Domaine de Martinolles

Blanquette de Limoux
Cremant de Limoux
Jean Claude Mas

The Limoux wine region is at the western most point of the Languedoc and is located just south of the medieval city of Carcassonne. It has a unique geoclimate, a situation due to the dual influences of the Atlantic which brings cool and wet weather and the Mediterranean which delivers hot and dry conditions.

The Domaine de Martinolles was owned by the Vergnes family from 1926 until 2011 when the estate was sold to the native Languedocoen vigneron, Jean Claude Mas. The vineyards lie on the same hillsides that the monks of St. Hilaire cultivated in 1531 when they produced the world’s first sparkling wine.

The vines, which are planted in chalky soils at elevations ranging from 200 to 600 meters, are worked traditionally without herbicides or fertilizers. Domaine de Martinolles is a member of Terra Vitis, an organization that certifies the practice of sustainable agriculture.

Le Berceau, Blanquette de Limoux

The domain limits their yields in the vineyard to 40 hectoliters per hectare. Harvesting is done by hand and the Blanquette de Limoux is kept for a minimum of nine months on the lees before being disgorged. The “Le Berceau” which translates to “cradle”, a reference to the birthplace of sparkling wine, is produced from the Mauzac grape, a traditional grape of this region. It is produced using the Methode Traditionnelle (Champenoise).

Chateau Martinolles, Cremant de Limoux Vintage

The Cremant is produced only in the best vintages. The yields in the vineyard are limited to 40 hectoliters per hectare and harvesting is done by hand. The Cremant is produced from blending three grape varieties. The Chardonnay grape, accounts for 70% of the blend with 20% of Chenin Blanc and 10% Pinot Noir finishing it. The Cremant is produced using the Methode Traditionnelle (Champenoise) and it is aged at least 15 months on the lees before being disgorged.

Chateau Martinolles, Cremant de Limoux Rosé Non-Vintage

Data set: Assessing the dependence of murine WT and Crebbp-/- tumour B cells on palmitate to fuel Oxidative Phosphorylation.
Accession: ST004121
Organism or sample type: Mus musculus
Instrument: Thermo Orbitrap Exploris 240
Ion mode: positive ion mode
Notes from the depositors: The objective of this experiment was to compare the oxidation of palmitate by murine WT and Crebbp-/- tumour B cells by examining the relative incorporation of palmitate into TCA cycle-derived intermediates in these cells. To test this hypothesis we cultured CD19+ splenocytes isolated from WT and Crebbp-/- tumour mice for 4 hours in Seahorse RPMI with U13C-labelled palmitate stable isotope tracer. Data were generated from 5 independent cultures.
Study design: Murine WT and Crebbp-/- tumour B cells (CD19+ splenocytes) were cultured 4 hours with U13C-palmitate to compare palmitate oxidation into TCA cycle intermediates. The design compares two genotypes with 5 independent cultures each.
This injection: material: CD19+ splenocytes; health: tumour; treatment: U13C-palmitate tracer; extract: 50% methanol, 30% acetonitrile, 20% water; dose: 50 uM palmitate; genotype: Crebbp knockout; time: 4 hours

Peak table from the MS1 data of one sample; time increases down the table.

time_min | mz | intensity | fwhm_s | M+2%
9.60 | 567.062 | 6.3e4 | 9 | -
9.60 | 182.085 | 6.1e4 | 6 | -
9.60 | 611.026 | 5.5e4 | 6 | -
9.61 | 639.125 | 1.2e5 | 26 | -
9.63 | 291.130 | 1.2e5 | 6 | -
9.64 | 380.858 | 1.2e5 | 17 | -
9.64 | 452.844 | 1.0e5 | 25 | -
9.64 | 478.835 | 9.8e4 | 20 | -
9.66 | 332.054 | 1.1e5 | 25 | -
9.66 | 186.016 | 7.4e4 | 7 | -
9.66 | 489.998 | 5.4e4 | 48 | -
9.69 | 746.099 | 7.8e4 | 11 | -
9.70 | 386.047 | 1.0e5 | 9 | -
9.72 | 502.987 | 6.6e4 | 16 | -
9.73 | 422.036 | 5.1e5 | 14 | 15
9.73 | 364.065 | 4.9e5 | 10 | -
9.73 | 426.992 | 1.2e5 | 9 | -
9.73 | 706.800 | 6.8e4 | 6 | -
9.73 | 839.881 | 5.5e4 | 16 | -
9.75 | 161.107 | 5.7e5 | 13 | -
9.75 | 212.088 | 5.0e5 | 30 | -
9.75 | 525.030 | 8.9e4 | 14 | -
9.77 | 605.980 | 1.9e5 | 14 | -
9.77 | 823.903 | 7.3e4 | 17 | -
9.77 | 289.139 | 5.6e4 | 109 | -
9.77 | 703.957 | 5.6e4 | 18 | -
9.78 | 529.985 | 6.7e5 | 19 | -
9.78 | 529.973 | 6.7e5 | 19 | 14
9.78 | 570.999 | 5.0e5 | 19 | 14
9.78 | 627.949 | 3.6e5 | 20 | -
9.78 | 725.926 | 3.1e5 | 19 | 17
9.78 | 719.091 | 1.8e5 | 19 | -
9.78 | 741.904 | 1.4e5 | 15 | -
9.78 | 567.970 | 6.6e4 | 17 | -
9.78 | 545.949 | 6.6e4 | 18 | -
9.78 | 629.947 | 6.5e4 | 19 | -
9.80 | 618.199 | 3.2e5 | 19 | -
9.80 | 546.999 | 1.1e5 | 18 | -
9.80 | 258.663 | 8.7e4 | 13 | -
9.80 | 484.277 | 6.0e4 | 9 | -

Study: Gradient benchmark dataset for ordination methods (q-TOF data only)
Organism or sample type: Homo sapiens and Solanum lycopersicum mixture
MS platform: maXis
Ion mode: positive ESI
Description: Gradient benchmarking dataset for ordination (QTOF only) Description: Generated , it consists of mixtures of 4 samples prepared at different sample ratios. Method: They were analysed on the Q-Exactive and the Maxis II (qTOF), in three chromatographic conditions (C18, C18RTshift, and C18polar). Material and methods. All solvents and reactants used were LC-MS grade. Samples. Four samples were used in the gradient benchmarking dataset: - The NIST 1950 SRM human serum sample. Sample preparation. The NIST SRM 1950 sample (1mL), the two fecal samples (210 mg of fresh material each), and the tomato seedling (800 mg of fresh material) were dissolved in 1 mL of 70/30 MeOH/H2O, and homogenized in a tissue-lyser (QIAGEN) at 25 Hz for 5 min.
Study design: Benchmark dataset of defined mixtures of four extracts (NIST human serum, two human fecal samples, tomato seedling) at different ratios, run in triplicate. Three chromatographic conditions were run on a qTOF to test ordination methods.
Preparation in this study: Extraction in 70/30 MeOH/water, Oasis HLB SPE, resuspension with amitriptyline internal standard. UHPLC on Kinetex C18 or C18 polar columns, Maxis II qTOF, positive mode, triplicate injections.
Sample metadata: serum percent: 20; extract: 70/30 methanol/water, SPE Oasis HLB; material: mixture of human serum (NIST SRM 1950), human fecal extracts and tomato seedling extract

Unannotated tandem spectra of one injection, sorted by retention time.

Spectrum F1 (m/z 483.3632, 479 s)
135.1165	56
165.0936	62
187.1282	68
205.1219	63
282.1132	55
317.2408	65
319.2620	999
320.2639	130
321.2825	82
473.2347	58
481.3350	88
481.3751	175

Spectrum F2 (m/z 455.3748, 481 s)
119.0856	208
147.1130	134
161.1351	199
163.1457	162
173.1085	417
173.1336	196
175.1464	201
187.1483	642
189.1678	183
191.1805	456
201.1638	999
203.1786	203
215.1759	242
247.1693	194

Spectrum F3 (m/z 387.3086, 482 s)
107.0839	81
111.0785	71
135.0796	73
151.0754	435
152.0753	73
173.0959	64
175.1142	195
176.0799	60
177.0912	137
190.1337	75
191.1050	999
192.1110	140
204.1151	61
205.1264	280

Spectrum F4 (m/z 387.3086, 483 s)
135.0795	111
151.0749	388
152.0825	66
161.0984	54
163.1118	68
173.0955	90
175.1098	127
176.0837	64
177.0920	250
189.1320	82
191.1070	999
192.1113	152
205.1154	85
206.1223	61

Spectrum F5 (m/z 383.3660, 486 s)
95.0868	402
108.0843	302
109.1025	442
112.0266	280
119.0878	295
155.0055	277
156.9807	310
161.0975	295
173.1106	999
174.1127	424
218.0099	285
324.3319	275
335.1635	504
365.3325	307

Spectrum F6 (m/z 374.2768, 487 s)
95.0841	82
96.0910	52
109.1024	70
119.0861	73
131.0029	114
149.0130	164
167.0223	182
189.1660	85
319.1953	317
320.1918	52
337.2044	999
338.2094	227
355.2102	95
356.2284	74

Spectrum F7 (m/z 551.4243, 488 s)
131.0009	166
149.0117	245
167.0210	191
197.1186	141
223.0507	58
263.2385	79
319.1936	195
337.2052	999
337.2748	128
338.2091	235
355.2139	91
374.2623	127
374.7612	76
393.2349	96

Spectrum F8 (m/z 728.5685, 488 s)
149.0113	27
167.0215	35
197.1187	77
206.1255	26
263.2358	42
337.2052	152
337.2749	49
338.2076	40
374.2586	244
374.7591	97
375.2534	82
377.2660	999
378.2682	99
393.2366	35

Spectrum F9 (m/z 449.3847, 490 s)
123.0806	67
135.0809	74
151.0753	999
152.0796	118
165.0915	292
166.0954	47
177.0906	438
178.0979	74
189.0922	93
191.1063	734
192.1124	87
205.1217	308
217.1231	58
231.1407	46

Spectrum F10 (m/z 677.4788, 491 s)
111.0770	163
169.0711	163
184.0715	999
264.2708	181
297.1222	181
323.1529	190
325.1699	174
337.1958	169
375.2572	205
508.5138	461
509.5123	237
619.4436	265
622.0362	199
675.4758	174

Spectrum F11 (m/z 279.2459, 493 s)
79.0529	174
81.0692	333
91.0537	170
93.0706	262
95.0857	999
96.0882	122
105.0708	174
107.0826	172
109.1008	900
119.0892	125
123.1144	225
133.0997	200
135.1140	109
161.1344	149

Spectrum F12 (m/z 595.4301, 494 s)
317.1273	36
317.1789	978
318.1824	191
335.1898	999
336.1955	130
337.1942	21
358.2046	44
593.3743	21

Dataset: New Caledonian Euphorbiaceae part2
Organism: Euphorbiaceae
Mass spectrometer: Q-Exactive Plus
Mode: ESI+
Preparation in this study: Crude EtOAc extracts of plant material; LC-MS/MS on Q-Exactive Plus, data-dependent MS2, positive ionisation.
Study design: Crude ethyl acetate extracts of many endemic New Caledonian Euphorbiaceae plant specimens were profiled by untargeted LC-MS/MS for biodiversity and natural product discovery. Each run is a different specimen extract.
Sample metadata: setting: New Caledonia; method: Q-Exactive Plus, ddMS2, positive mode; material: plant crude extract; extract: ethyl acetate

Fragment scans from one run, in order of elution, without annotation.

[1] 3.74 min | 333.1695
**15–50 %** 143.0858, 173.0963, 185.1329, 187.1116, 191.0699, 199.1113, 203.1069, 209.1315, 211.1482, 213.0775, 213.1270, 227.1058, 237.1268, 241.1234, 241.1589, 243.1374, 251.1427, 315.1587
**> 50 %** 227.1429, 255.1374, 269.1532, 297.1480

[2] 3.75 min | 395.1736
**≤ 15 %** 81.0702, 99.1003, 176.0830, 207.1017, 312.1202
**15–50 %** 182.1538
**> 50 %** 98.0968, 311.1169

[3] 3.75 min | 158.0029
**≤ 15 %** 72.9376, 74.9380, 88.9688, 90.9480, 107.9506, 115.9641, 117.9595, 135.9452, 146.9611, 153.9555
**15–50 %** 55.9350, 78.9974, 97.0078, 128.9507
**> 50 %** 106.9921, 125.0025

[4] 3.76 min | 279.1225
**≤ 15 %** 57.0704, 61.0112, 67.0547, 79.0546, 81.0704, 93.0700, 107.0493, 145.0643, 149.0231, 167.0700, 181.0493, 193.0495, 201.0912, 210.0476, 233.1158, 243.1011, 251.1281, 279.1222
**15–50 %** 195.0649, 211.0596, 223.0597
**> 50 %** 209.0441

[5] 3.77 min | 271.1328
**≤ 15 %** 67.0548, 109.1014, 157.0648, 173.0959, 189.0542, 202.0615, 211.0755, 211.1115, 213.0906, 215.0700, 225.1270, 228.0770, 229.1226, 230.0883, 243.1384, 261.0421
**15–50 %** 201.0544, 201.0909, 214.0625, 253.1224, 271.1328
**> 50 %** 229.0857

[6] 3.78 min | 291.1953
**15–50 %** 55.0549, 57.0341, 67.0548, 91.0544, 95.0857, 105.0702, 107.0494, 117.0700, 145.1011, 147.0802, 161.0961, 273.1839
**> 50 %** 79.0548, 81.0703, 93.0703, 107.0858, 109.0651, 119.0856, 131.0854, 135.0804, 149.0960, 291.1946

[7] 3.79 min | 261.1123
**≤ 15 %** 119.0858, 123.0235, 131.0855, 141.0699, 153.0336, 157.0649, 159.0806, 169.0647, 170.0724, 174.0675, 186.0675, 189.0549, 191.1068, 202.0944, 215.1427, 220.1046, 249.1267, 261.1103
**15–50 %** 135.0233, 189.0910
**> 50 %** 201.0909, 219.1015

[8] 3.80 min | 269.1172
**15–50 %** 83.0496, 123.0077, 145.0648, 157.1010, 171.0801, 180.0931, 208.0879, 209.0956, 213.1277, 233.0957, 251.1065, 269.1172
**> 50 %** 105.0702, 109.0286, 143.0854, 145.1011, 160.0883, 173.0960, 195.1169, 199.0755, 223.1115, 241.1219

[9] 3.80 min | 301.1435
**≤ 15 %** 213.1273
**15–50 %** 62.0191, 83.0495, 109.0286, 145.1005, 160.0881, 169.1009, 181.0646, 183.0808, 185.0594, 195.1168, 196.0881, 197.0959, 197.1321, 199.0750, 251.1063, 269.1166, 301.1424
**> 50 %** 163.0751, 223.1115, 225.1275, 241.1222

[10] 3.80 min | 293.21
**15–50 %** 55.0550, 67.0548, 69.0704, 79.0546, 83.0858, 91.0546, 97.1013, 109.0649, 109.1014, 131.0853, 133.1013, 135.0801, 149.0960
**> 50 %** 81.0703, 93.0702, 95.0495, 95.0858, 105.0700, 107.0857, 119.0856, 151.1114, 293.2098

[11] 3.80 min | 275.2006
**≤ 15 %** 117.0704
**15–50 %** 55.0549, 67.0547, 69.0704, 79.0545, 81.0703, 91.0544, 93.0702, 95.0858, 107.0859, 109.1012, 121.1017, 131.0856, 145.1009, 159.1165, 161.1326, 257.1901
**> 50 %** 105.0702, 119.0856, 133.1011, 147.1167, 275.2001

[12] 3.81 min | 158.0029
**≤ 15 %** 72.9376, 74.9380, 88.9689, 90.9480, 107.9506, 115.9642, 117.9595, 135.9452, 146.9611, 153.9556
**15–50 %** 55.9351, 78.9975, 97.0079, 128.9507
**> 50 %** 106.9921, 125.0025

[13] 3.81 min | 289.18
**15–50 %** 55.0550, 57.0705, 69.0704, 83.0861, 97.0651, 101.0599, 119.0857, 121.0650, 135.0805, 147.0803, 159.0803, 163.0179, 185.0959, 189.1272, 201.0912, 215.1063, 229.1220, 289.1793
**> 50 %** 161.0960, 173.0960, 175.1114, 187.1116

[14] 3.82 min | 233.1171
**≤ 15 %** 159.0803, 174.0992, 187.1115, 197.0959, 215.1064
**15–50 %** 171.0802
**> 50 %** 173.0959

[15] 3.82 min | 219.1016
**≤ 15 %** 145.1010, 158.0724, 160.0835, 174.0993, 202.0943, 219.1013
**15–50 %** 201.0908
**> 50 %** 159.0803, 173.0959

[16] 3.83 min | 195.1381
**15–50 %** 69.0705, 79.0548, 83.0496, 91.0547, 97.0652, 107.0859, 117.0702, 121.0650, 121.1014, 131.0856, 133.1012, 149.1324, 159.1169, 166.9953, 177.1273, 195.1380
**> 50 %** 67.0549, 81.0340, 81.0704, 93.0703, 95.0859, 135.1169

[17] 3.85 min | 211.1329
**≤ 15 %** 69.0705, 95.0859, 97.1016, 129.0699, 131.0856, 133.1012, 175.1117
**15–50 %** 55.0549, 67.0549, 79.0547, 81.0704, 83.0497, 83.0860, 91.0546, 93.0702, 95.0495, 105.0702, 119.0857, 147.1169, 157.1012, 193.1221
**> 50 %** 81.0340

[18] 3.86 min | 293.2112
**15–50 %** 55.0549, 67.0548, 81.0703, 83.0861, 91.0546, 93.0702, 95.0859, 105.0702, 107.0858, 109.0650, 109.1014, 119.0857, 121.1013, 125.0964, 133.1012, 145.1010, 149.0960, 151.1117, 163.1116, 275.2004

The Cremant Rosé is produced by blending 70% Chardonnay, 20% Chenin Blanc and 10% Pinot Noir. The yields in the vineyard are limited to 40 hectoliters per hectare and harvesting is done by hand. Whole clusters are put in the press and the juice is very gently extracted. Fermentations are carried out in stainless steel tanks at low temperatures. The Cremant Rosé is produced using the Methode Traditionnelle (Champenoise) and it is aged at least 15 months on the lees before being disgorged. It offers a floral nose with a palate that moves from fresh red fruit to a light citric finish.

Domaine de Martinolles, Chardonnay VDP de L’Aude

The harvest is carried out at dawn to protect the grapes from the midday heat and oxidation. The crushed grapes rest with their skins for a day before pressing, giving the wine more body and texture.

Domaine de Martinolles, Pinot Noir VDP de L’Aude

One of the principal grape varieties in the Languedoc during the 15th century was the Pinot Noir. The Vergnes though are the first in the Aude region to experiment with the Pinot Noir grape during this current era. Their 25 acres of Pinot Noir vines are now ten years old and are starting to produce very flavorful wine. The vines are planted on limestone hillsides in cooler areas of the region hoping to find there an expression of Pinot Noir that is delicate, finely aromatic and balanced.

Region: Languedoc-Roussillon

Vineyards of antiquity – if any viticultural region of France has claim to being the oldest, the Greek vineyards around Agde that date to the 5th century BC and the discovery of pre-historic fossils of grapevines in caves outside of Montpellier give the Languedoc quite the hand to play. Geographically, this expansive area reaches from Limoux to Costières de Nîmes linking the appellations of Southwest France with those of the Rhone Valley. It is sandwiched between the Massif Central mountains, the Pyrénées mountains, and the Mediterranean Sea.  Not surprisingly, the varied areas of the Languedoc have strikingly different terroirs with vineyards pushing up against mountain ranges with vines as high as 500 meters, vines planted along the Mediterranean coastal plains and seemingly endless scrubland in between. In addition to a range of terroirs that span geological periods from the primary to the quaternary, and include virtually every soil type found in France, there are significant differences in rainfall, humidity, sun-hours and wind that shape the typicity of the individual vineyards...

Known for producing massive quantities of “vin ordinaire” in the mid nineteenth century, the Languedoc vineyards, like so many others throughout France, were wiped out by phylloxera by the end of the century. Despite the efforts of the government and the growers to form coops in the first half of the 20th century, the vineyards were slow to come back, and it wasn’t until the 1970’s and 1980’s that the Languedoc renaissance came about. Now, it is certainly a breeding ground for alternative minded vintners; the spirit of independence coming probably from the Occitan roots of the region and the fact that the area lagged behind other wine producing regions in receiving recognition for its wines.

It is a region that with few exceptions has significantly less rain fall than other wine producing regions in France, making it easier to farm organically. Furthermore, the Languedoc vintners have turned to both bio-dynamic farming and “natural” winemaking in surprising numbers. These choices have been encouraged by the comradery and solidarity that is evident among the local vintners of each village.